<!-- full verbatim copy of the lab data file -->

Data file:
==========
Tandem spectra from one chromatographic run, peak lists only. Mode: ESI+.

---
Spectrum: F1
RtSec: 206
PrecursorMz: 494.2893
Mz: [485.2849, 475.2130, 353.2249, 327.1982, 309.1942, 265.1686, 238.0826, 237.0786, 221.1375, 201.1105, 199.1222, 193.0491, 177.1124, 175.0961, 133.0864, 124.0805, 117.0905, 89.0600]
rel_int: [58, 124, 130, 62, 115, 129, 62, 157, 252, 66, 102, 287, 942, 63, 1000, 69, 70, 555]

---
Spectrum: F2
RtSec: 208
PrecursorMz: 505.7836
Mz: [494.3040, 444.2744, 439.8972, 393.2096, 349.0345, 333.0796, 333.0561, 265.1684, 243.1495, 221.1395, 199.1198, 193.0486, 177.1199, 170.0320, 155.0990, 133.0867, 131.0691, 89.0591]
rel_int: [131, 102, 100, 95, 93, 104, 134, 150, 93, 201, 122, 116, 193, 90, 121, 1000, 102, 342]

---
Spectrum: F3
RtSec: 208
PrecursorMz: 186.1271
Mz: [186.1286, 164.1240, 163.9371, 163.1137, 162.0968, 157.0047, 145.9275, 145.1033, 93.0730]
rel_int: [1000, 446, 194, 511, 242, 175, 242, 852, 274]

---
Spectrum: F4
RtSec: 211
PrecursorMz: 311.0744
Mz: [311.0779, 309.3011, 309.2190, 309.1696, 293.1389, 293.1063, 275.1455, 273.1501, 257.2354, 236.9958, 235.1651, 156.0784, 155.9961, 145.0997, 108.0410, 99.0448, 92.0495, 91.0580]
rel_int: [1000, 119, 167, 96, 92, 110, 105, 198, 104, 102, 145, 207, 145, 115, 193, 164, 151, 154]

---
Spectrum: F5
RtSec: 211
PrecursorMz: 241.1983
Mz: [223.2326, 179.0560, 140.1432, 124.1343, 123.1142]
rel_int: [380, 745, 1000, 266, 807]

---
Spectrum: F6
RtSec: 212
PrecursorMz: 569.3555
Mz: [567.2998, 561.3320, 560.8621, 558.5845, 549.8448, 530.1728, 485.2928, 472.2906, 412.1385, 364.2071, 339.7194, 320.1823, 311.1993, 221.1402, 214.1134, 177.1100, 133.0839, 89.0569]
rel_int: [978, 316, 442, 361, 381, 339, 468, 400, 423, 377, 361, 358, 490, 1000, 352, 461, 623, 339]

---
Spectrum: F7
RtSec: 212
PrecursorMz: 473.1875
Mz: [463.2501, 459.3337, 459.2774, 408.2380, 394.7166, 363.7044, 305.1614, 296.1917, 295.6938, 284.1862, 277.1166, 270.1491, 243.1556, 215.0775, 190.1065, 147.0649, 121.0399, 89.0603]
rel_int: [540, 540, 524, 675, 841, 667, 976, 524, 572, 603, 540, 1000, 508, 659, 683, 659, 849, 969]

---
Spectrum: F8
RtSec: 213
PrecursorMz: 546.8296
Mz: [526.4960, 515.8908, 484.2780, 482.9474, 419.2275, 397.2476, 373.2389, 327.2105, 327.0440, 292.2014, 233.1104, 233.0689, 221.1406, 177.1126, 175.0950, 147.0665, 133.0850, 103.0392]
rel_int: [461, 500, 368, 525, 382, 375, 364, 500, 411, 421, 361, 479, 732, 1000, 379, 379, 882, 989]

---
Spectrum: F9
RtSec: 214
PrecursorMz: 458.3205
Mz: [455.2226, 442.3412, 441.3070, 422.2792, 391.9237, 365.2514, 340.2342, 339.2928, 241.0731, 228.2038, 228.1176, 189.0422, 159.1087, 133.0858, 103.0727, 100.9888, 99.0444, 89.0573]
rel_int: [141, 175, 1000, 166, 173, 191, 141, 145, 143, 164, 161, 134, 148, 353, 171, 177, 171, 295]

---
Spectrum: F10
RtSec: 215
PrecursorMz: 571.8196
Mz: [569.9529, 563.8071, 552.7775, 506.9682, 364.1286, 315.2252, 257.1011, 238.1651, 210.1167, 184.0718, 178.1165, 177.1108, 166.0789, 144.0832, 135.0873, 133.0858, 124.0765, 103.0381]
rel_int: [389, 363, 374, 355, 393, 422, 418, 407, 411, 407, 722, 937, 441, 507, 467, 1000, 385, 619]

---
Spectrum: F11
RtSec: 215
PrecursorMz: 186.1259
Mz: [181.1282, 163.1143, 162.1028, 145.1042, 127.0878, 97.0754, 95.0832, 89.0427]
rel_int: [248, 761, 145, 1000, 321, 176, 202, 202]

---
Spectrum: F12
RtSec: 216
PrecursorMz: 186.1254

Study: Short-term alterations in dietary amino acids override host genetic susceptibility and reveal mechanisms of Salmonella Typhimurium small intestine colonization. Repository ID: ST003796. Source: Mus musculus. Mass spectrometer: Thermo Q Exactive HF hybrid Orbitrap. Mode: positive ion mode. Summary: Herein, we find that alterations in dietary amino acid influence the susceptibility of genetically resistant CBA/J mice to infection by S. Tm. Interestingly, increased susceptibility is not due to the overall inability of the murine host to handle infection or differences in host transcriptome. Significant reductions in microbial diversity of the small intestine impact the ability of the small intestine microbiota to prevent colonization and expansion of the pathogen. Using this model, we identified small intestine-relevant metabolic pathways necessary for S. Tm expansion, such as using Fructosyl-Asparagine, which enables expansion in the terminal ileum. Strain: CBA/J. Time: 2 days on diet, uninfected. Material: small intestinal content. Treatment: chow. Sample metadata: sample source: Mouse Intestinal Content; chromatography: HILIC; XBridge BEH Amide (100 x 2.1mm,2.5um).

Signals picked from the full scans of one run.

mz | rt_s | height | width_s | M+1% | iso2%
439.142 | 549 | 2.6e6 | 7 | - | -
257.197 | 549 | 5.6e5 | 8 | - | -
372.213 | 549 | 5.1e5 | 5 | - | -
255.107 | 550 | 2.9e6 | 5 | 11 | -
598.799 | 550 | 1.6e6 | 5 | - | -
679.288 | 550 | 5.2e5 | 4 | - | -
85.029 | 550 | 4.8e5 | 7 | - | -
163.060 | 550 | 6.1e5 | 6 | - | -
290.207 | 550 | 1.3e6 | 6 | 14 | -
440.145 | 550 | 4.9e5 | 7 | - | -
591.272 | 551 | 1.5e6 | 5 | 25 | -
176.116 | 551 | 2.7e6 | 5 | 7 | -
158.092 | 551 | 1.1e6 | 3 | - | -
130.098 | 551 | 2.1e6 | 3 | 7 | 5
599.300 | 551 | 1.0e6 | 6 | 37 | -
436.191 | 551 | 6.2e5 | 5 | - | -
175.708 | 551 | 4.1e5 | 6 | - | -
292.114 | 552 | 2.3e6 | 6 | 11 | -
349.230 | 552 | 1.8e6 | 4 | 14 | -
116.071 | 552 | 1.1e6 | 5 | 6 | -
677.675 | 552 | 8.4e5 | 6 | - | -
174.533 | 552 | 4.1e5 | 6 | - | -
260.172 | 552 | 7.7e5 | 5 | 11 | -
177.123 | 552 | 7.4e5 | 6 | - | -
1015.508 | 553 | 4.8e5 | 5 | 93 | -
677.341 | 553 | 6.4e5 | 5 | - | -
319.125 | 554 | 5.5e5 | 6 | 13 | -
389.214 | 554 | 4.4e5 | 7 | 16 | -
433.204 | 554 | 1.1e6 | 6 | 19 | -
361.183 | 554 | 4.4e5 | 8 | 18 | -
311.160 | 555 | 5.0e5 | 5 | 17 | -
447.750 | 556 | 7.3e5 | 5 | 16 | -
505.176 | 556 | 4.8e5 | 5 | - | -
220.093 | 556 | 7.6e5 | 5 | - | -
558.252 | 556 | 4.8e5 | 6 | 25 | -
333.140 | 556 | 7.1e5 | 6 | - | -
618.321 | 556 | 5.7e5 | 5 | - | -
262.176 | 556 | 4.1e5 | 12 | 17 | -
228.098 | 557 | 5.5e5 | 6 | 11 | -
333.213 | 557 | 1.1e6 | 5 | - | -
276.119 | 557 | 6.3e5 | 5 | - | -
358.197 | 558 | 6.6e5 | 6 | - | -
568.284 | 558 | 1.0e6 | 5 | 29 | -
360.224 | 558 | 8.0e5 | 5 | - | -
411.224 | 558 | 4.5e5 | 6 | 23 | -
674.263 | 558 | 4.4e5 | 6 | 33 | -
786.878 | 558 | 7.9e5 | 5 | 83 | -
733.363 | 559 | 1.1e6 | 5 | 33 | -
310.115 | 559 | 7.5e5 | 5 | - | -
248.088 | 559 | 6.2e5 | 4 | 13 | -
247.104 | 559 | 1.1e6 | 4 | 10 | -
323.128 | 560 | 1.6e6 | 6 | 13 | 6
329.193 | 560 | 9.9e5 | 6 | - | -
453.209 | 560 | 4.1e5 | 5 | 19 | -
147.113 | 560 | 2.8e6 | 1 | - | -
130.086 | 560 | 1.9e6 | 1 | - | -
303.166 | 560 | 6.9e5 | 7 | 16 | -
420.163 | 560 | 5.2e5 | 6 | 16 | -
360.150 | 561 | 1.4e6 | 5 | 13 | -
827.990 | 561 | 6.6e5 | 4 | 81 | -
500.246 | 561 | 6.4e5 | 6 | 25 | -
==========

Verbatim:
Tandem spectra from one chromatographic run, peak lists only. Mode: ESI+.

---
Spectrum: F1
RtSec: 206
PrecursorMz: 494.2893
Mz: [485.2849, 475.2130, 353.2249, 327.1982, 309.1942, 265.1686, 238.0826, 237.0786, 221.1375, 201.1105, 199.1222, 193.0491, 177.1124, 175.0961, 133.0864, 124.0805, 117.0905, 89.0600]
rel_int: [58, 124, 130, 62, 115, 129, 62, 157, 252, 66, 102, 287, 942, 63, 1000, 69, 70, 555]

---
Spectrum: F2
RtSec: 208
PrecursorMz: 505.7836
Mz: [494.3040, 444.2744, 439.8972, 393.2096, 349.0345, 333.0796, 333.0561, 265.1684, 243.1495, 221.1395, 199.1198, 193.0486, 177.1199, 170.0320, 155.0990, 133.0867, 131.0691, 89.0591]
rel_int: [131, 102, 100, 95, 93, 104, 134, 150, 93, 201, 122, 116, 193, 90, 121, 1000, 102, 342]

---
Spectrum: F3
RtSec: 208
PrecursorMz: 186.1271
Mz: [186.1286, 164.1240, 163.9371, 163.1137, 162.0968, 157.0047, 145.9275, 145.1033, 93.0730]
rel_int: [1000, 446, 194, 511, 242, 175, 242, 852, 274]

---
Spectrum: F4
RtSec: 211
PrecursorMz: 311.0744
Mz: [311.0779, 309.3011, 309.2190, 309.1696, 293.1389, 293.1063, 275.1455, 273.1501, 257.2354, 236.9958, 235.1651, 156.0784, 155.9961, 145.0997, 108.0410, 99.0448, 92.0495, 91.0580]
rel_int: [1000, 119, 167, 96, 92, 110, 105, 198, 104, 102, 145, 207, 145, 115, 193, 164, 151, 154]

---
Spectrum: F5
RtSec: 211
PrecursorMz: 241.1983
Mz: [223.2326, 179.0560, 140.1432, 124.1343, 123.1142]
rel_int: [380, 745, 1000, 266, 807]

---
Spectrum: F6
RtSec: 212
PrecursorMz: 569.3555
Mz: [567.2998, 561.3320, 560.8621, 558.5845, 549.8448, 530.1728, 485.2928, 472.2906, 412.1385, 364.2071, 339.7194, 320.1823, 311.1993, 221.1402, 214.1134, 177.1100, 133.0839, 89.0569]
rel_int: [978, 316, 442, 361, 381, 339, 468, 400, 423, 377, 361, 358, 490, 1000, 352, 461, 623, 339]

---
Spectrum: F7
RtSec: 212
PrecursorMz: 473.1875
Mz: [463.2501, 459.3337, 459.2774, 408.2380, 394.7166, 363.7044, 305.1614, 296.1917, 295.6938, 284.1862, 277.1166, 270.1491, 243.1556, 215.0775, 190.1065, 147.0649, 121.0399, 89.0603]
rel_int: [540, 540, 524, 675, 841, 667, 976, 524, 572, 603, 540, 1000, 508, 659, 683, 659, 849, 969]

---
Spectrum: F8
RtSec: 213
PrecursorMz: 546.8296
Mz: [526.4960, 515.8908, 484.2780, 482.9474, 419.2275, 397.2476, 373.2389, 327.2105, 327.0440, 292.2014, 233.1104, 233.0689, 221.1406, 177.1126, 175.0950, 147.0665, 133.0850, 103.0392]
rel_int: [461, 500, 368, 525, 382, 375, 364, 500, 411, 421, 361, 479, 732, 1000, 379, 379, 882, 989]

---
Spectrum: F9
RtSec: 214
PrecursorMz: 458.3205
Mz: [455.2226, 442.3412, 441.3070, 422.2792, 391.9237, 365.2514, 340.2342, 339.2928, 241.0731, 228.2038, 228.1176, 189.0422, 159.1087, 133.0858, 103.0727, 100.9888, 99.0444, 89.0573]
rel_int: [141, 175, 1000, 166, 173, 191, 141, 145, 143, 164, 161, 134, 148, 353, 171, 177, 171, 295]

---
Spectrum: F10
RtSec: 215
PrecursorMz: 571.8196
Mz: [569.9529, 563.8071, 552.7775, 506.9682, 364.1286, 315.2252, 257.1011, 238.1651, 210.1167, 184.0718, 178.1165, 177.1108, 166.0789, 144.0832, 135.0873, 133.0858, 124.0765, 103.0381]
rel_int: [389, 363, 374, 355, 393, 422, 418, 407, 411, 407, 722, 937, 441, 507, 467, 1000, 385, 619]

---
Spectrum: F11
RtSec: 215
PrecursorMz: 186.1259
Mz: [181.1282, 163.1143, 162.1028, 145.1042, 127.0878, 97.0754, 95.0832, 89.0427]
rel_int: [248, 761, 145, 1000, 321, 176, 202, 202]

---
Spectrum: F12
RtSec: 216
PrecursorMz: 186.1254

Study: Short-term alterations in dietary amino acids override host genetic susceptibility and reveal mechanisms of Salmonella Typhimurium small intestine colonization. Repository ID: ST003796. Source: Mus musculus. Mass spectrometer: Thermo Q Exactive HF hybrid Orbitrap. Mode: positive ion mode. Summary: Herein, we find that alterations in dietary amino acid influence the susceptibility of genetically resistant CBA/J mice to infection by S. Tm. Interestingly, increased susceptibility is not due to the overall inability of the murine host to handle infection or differences in host transcriptome. Significant reductions in microbial diversity of the small intestine impact the ability of the small intestine microbiota to prevent colonization and expansion of the pathogen. Using this model, we identified small intestine-relevant metabolic pathways necessary for S. Tm expansion, such as using Fructosyl-Asparagine, which enables expansion in the terminal ileum. Strain: CBA/J. Time: 2 days on diet, uninfected. Material: small intestinal content. Treatment: chow. Sample metadata: sample source: Mouse Intestinal Content; chromatography: HILIC; XBridge BEH Amide (100 x 2.1mm,2.5um).

Signals picked from the full scans of one run.

mz | rt_s | height | width_s | M+1% | iso2%
439.142 | 549 | 2.6e6 | 7 | - | -
257.197 | 549 | 5.6e5 | 8 | - | -
372.213 | 549 | 5.1e5 | 5 | - | -
255.107 | 550 | 2.9e6 | 5 | 11 | -
598.799 | 550 | 1.6e6 | 5 | - | -
679.288 | 550 | 5.2e5 | 4 | - | -
85.029 | 550 | 4.8e5 | 7 | - | -
163.060 | 550 | 6.1e5 | 6 | - | -
290.207 | 550 | 1.3e6 | 6 | 14 | -
440.145 | 550 | 4.9e5 | 7 | - | -
591.272 | 551 | 1.5e6 | 5 | 25 | -
176.116 | 551 | 2.7e6 | 5 | 7 | -
158.092 | 551 | 1.1e6 | 3 | - | -
130.098 | 551 | 2.1e6 | 3 | 7 | 5
599.300 | 551 | 1.0e6 | 6 | 37 | -
436.191 | 551 | 6.2e5 | 5 | - | -
175.708 | 551 | 4.1e5 | 6 | - | -
292.114 | 552 | 2.3e6 | 6 | 11 | -
349.230 | 552 | 1.8e6 | 4 | 14 | -
116.071 | 552 | 1.1e6 | 5 | 6 | -
677.675 | 552 | 8.4e5 | 6 | - | -
174.533 | 552 | 4.1e5 | 6 | - | -
260.172 | 552 | 7.7e5 | 5 | 11 | -
177.123 | 552 | 7.4e5 | 6 | - | -
1015.508 | 553 | 4.8e5 | 5 | 93 | -
677.341 | 553 | 6.4e5 | 5 | - | -
319.125 | 554 | 5.5e5 | 6 | 13 | -
389.214 | 554 | 4.4e5 | 7 | 16 | -
433.204 | 554 | 1.1e6 | 6 | 19 | -
361.183 | 554 | 4.4e5 | 8 | 18 | -
311.160 | 555 | 5.0e5 | 5 | 17 | -
447.750 | 556 | 7.3e5 | 5 | 16 | -
505.176 | 556 | 4.8e5 | 5 | - | -
220.093 | 556 | 7.6e5 | 5 | - | -
558.252 | 556 | 4.8e5 | 6 | 25 | -
333.140 | 556 | 7.1e5 | 6 | - | -
618.321 | 556 | 5.7e5 | 5 | - | -
262.176 | 556 | 4.1e5 | 12 | 17 | -
228.098 | 557 | 5.5e5 | 6 | 11 | -
333.213 | 557 | 1.1e6 | 5 | - | -
276.119 | 557 | 6.3e5 | 5 | - | -
358.197 | 558 | 6.6e5 | 6 | - | -
568.284 | 558 | 1.0e6 | 5 | 29 | -
360.224 | 558 | 8.0e5 | 5 | - | -
411.224 | 558 | 4.5e5 | 6 | 23 | -
674.263 | 558 | 4.4e5 | 6 | 33 | -
786.878 | 558 | 7.9e5 | 5 | 83 | -
733.363 | 559 | 1.1e6 | 5 | 33 | -
310.115 | 559 | 7.5e5 | 5 | - | -
248.088 | 559 | 6.2e5 | 4 | 13 | -
247.104 | 559 | 1.1e6 | 4 | 10 | -
323.128 | 560 | 1.6e6 | 6 | 13 | 6
329.193 | 560 | 9.9e5 | 6 | - | -
453.209 | 560 | 4.1e5 | 5 | 19 | -
147.113 | 560 | 2.8e6 | 1 | - | -
130.086 | 560 | 1.9e6 | 1 | - | -
303.166 | 560 | 6.9e5 | 7 | 16 | -
420.163 | 560 | 5.2e5 | 6 | 16 | -
360.150 | 561 | 1.4e6 | 5 | 13 | -
827.990 | 561 | 6.6e5 | 4 | 81 | -
500.246 | 561 | 6.4e5 | 6 | 25 | -